Mom, This is Embarrassing

It was my oldest daughter’s first big school project and she was nervous about it.

After reading a book about a character named Flat Stanley, she had to color a picture of him, cut him out, take him all around town on some adventures and then write about all the things that Flat Stanley did.

“Mom,” she whined, “I don’t want everyone to see me playing with a paper doll!”

“What paper doll?  This isn’t a doll.  It’s Flat Stanley!  He’s a prop, maybe a puppet, perhaps your best friend. C’mon; it’ll be fun!”

I wasn’t persuasive enough for her.

So, we started out by posing in front of the statue in the center of our town square.  We waited until all the other sight-seers passed by and then whipped out Flat Stanley for a picture.  My daughter scanned the area to make sure nothing embarrassing happened.

He shared a picnic lunch with us, sat in the town supervisor’s chair, and then toured the  museum.  By this time, my daughter had overcome the embarrassment and discovered the crazy fun of the day.At our local park, he see-sawed, climbed, investigated a hollowed-out tree and swung on the rings.  Flat Stanley even completed the exercise trail!Tired from all of his adventures, Flat Stanley finished off the day with some frozen yogurt.The next day, we made sure Flat Stanley came to church, where he danced on the piano keys, of course!

As we toted this little guy around town, it was a clear reminder to me that God is our Emmanuel; He is God With Us.

This is our great assurance and comfort, so we can stop being all embarrassed about it.  No more whipping out God when only other Christians are around and posing for the necessary spiritual photos.  Like Paul, we can proclaim, “For I am not ashamed of the gospel, because it is the power of God that brings salvation to everyone who believes: first to the Jew, then to the Gentile” (Romans 1:16).

Why be embarrassed when we have such a promise and hope?  This was God’s design from the beginning–to be with His people in everything they faced.  He shared perfect fellowship and communion with Adam and Eve as they strolled in a paradise garden together and chatted about their day.

Even when sin sundered their relationship, God designed ways to be with His people.  He gave instructions to Moses for the tabernacle, which was a portable worship center.  Everywhere the people traveled, they could worship and sacrifice to God.

God’s design for the tabernacle was specific.  He gave every detail of dimension and material.  It’s not because He’s a micromanager of a deity or because He’s dull and boring and liable to put people to sleep when you spend time with Him.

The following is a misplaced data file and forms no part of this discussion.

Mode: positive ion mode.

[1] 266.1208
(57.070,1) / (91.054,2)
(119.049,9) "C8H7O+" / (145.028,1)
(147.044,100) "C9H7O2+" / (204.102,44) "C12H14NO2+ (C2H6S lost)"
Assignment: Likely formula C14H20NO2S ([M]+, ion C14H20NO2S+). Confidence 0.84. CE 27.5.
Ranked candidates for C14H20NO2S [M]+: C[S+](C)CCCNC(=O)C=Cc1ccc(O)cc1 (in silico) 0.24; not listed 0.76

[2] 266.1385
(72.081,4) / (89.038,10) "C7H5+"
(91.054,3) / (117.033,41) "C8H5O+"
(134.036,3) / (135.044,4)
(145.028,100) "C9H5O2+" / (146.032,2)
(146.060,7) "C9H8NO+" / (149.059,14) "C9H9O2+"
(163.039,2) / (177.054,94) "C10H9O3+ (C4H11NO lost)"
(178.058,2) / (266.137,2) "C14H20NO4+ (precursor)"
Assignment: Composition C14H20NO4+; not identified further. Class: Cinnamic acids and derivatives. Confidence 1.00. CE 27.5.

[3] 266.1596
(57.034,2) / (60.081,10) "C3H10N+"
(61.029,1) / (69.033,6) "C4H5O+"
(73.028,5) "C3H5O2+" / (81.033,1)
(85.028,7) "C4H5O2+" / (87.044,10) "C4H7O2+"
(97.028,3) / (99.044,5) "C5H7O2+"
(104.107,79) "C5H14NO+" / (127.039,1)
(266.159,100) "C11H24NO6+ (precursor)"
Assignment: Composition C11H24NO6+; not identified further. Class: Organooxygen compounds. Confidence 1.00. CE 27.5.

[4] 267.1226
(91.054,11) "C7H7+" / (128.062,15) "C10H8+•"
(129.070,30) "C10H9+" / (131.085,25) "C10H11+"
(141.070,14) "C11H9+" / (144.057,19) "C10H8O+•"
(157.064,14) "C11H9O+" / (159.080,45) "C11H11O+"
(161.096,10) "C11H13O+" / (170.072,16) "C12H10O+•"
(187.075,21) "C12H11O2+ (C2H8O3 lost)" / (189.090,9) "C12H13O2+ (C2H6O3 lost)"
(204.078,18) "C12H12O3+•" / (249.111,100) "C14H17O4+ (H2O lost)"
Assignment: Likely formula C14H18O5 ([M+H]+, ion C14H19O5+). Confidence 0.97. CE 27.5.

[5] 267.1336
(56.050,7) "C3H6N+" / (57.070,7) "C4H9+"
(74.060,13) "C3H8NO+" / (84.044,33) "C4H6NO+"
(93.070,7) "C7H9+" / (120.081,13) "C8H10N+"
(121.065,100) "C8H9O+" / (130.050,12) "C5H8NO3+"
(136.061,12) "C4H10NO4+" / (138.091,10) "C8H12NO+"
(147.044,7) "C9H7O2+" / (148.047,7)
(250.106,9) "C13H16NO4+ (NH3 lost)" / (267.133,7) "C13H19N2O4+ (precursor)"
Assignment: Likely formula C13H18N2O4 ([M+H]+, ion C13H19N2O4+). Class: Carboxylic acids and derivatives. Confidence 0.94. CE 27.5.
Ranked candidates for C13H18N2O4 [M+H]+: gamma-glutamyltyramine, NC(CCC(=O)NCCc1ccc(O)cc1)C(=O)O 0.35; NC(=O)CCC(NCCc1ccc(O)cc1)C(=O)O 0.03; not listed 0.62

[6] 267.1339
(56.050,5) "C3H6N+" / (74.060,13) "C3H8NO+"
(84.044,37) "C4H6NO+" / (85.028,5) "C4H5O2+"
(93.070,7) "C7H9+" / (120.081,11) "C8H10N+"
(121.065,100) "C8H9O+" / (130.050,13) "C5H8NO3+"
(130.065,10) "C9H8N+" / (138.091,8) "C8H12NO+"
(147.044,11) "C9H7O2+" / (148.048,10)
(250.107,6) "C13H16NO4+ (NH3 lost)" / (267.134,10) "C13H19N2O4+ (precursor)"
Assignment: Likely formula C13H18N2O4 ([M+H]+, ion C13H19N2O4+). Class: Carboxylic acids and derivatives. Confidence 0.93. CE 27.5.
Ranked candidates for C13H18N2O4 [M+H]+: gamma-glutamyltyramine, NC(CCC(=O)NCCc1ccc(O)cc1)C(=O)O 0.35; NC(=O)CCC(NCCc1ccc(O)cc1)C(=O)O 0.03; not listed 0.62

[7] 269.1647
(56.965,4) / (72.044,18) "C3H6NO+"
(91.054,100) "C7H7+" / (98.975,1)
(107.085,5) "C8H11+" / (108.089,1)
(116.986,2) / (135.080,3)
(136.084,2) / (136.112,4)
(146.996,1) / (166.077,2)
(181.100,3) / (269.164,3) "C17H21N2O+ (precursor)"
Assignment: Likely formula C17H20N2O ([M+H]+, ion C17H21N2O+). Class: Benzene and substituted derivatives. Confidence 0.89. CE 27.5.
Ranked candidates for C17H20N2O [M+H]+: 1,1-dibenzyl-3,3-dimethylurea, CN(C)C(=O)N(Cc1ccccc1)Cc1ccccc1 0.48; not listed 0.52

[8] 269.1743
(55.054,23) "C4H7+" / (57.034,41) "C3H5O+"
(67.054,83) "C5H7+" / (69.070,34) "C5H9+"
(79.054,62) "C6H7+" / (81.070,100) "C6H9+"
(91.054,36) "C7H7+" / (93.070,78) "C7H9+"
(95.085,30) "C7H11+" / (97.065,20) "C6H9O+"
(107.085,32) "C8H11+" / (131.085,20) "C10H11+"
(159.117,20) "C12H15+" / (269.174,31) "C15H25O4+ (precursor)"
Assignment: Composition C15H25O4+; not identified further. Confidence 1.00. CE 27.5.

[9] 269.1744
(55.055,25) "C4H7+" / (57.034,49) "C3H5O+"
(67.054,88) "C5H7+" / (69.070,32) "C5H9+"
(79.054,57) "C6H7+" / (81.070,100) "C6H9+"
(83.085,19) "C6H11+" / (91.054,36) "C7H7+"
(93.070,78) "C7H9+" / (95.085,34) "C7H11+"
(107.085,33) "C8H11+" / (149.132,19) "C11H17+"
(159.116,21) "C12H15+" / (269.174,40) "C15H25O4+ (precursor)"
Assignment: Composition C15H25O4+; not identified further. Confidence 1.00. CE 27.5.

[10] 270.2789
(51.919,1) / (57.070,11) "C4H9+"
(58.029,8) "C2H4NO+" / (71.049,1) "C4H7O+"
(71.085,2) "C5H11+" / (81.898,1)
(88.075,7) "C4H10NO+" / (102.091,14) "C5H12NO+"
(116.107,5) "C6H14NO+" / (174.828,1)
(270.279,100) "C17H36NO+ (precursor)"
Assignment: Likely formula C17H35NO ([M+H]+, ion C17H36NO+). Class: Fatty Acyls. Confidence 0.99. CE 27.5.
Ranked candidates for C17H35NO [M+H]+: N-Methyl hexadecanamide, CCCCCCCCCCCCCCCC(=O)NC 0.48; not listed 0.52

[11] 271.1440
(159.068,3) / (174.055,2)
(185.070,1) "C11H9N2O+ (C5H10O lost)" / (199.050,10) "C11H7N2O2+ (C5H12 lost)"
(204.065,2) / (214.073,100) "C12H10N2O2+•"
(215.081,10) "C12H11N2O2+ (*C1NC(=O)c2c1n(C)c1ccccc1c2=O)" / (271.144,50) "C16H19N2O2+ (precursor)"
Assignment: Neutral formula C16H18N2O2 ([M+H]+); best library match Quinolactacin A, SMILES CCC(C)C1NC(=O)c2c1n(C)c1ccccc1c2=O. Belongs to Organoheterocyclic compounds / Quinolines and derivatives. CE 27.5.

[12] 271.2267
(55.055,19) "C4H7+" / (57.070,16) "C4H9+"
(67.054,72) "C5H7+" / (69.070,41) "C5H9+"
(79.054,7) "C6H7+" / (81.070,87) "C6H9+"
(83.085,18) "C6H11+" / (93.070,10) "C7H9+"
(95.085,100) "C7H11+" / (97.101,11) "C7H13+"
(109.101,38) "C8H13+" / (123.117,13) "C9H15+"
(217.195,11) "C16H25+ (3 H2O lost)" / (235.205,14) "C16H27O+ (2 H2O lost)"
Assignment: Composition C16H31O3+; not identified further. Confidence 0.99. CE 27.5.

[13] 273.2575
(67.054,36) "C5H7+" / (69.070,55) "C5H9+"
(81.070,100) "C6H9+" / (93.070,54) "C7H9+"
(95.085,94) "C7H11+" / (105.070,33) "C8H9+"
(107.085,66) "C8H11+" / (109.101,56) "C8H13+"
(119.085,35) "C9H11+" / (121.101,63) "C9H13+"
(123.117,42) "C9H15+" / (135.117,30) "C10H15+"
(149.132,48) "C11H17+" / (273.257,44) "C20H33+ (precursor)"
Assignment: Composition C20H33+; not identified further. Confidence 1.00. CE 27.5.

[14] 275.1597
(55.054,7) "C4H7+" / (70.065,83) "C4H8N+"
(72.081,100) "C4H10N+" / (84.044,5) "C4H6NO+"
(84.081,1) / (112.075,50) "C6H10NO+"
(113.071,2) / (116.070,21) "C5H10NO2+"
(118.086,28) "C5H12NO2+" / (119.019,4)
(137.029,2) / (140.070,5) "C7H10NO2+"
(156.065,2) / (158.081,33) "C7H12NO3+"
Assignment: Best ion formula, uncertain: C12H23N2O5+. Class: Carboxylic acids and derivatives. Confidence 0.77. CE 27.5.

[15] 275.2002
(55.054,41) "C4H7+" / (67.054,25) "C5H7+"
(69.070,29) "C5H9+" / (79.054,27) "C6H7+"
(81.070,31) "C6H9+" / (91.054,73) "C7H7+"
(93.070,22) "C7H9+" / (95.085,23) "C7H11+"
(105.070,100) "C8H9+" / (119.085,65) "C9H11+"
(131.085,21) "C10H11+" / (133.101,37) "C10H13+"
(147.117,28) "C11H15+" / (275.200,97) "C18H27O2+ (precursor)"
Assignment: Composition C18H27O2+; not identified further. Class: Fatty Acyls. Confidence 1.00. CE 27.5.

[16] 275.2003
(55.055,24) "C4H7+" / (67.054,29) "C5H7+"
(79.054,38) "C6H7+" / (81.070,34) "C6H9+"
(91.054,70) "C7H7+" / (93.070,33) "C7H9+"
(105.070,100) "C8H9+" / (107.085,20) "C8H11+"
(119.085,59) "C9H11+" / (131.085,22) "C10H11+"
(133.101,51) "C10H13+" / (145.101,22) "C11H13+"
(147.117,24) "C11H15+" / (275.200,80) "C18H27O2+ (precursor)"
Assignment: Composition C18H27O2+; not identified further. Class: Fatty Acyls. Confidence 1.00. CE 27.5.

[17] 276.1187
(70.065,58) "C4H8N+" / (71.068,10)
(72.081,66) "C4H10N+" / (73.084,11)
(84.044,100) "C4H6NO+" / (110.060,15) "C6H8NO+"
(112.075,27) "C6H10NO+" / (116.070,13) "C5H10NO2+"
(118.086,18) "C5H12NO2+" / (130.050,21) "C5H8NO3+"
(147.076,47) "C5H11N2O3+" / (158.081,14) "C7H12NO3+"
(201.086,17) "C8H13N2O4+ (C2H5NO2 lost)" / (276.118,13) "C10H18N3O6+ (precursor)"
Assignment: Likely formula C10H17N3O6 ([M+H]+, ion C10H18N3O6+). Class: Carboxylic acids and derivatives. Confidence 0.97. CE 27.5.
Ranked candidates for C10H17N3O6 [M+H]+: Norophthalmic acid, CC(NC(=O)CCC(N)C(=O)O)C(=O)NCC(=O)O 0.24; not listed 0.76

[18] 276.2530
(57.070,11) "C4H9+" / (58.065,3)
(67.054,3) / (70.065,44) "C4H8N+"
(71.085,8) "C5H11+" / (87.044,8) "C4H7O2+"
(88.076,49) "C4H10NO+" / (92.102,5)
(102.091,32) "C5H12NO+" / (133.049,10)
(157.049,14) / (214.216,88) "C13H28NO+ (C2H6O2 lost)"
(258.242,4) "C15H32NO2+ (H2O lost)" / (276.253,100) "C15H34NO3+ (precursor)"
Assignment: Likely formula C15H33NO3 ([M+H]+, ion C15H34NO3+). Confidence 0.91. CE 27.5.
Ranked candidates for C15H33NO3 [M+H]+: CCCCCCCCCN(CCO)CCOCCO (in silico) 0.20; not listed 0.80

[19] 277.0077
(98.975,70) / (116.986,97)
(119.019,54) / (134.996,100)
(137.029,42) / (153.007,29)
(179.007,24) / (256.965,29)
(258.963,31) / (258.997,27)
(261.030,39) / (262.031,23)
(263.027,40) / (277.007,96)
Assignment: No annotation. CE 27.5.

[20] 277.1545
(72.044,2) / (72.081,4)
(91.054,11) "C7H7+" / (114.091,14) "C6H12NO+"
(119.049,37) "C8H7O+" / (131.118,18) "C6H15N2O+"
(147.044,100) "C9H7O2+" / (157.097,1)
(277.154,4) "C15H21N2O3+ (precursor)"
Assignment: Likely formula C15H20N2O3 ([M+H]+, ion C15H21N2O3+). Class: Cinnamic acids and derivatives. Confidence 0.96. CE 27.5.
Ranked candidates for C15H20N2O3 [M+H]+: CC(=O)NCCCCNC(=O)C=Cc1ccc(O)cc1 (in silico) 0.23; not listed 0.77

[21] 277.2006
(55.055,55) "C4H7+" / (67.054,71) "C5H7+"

It’s for this one incredible and amazing reason—the tabernacle God designed for the earth is a reminder of what’s to come in heaven.  In Hebrews we read: “They serve at a sanctuary that is a copy and shadow of what is in heaven. This is why Moses was warned when he was about to build the tabernacle: ‘See to it that you make everything according to the pattern shown you on the mountain'” (Hebrews 8:5).

Here’s the point.  The Tabernacle was God’s idea.  He created a way to be with His people wherever they went.

The temple, the set in stone, unmoveable center of worship in Jerusalem wasn’t God’s initial idea.  It was King David’s.

David wanted to make a permanent dwelling place for God on earth.  Even Nathan the prophet thought this sounded like a great idea and gave God’s blessing on the building project.

But God had something to say about this.  That night, He told Nathan the prophet, “I have not dwelt in a house from the day I brought Israel up out of Egypt to this day. I have moved from one tent site to another, from one dwelling place to another” (1 Chronicles 17:5).

Ultimately, after David’s adultery with Bathsheba and murder of Uriah (her husband), God prohibited David from building the temple at all, allowing his son, Solomon, to construct it instead.

But, all along God had another plan.  He sent Jesus—-God in human flesh.  He sent the Holy Spirit—the indwelling presence of God in our lives everyday and everywhere we go.

We don’t have to wait until heaven to feel His presence.

We don’t have to trek across the world on a spiritual pilgrimage to find the only place where God lives.

We don’t live with segregated lives for the times and places we meet with the God and the times and places we leave Him home.

We don’t face anything in this life alone.  Not one single trial.  Not one hurt.  Not any temptation or sadness.  No fear.

It is God’s presence in our lives at all times and in all places that brings us joy, hope, comfort and courage. As God said to Joshua, “Have I not commanded you? Be strong and courageous. Do not be afraid; do not be discouraged, for the LORD your God will be with you wherever you go” (Joshua 1:9).

Heather King is a wife, mom, Bible Study teacher, writer for and worship leader.  Most importantly, she is a Christ follower with a desire to help others apply the Bible to everyday life with all its mess, noise, and busyness.  To read more devotionals by Heather King, click here.

Copyright © 2011 Heather King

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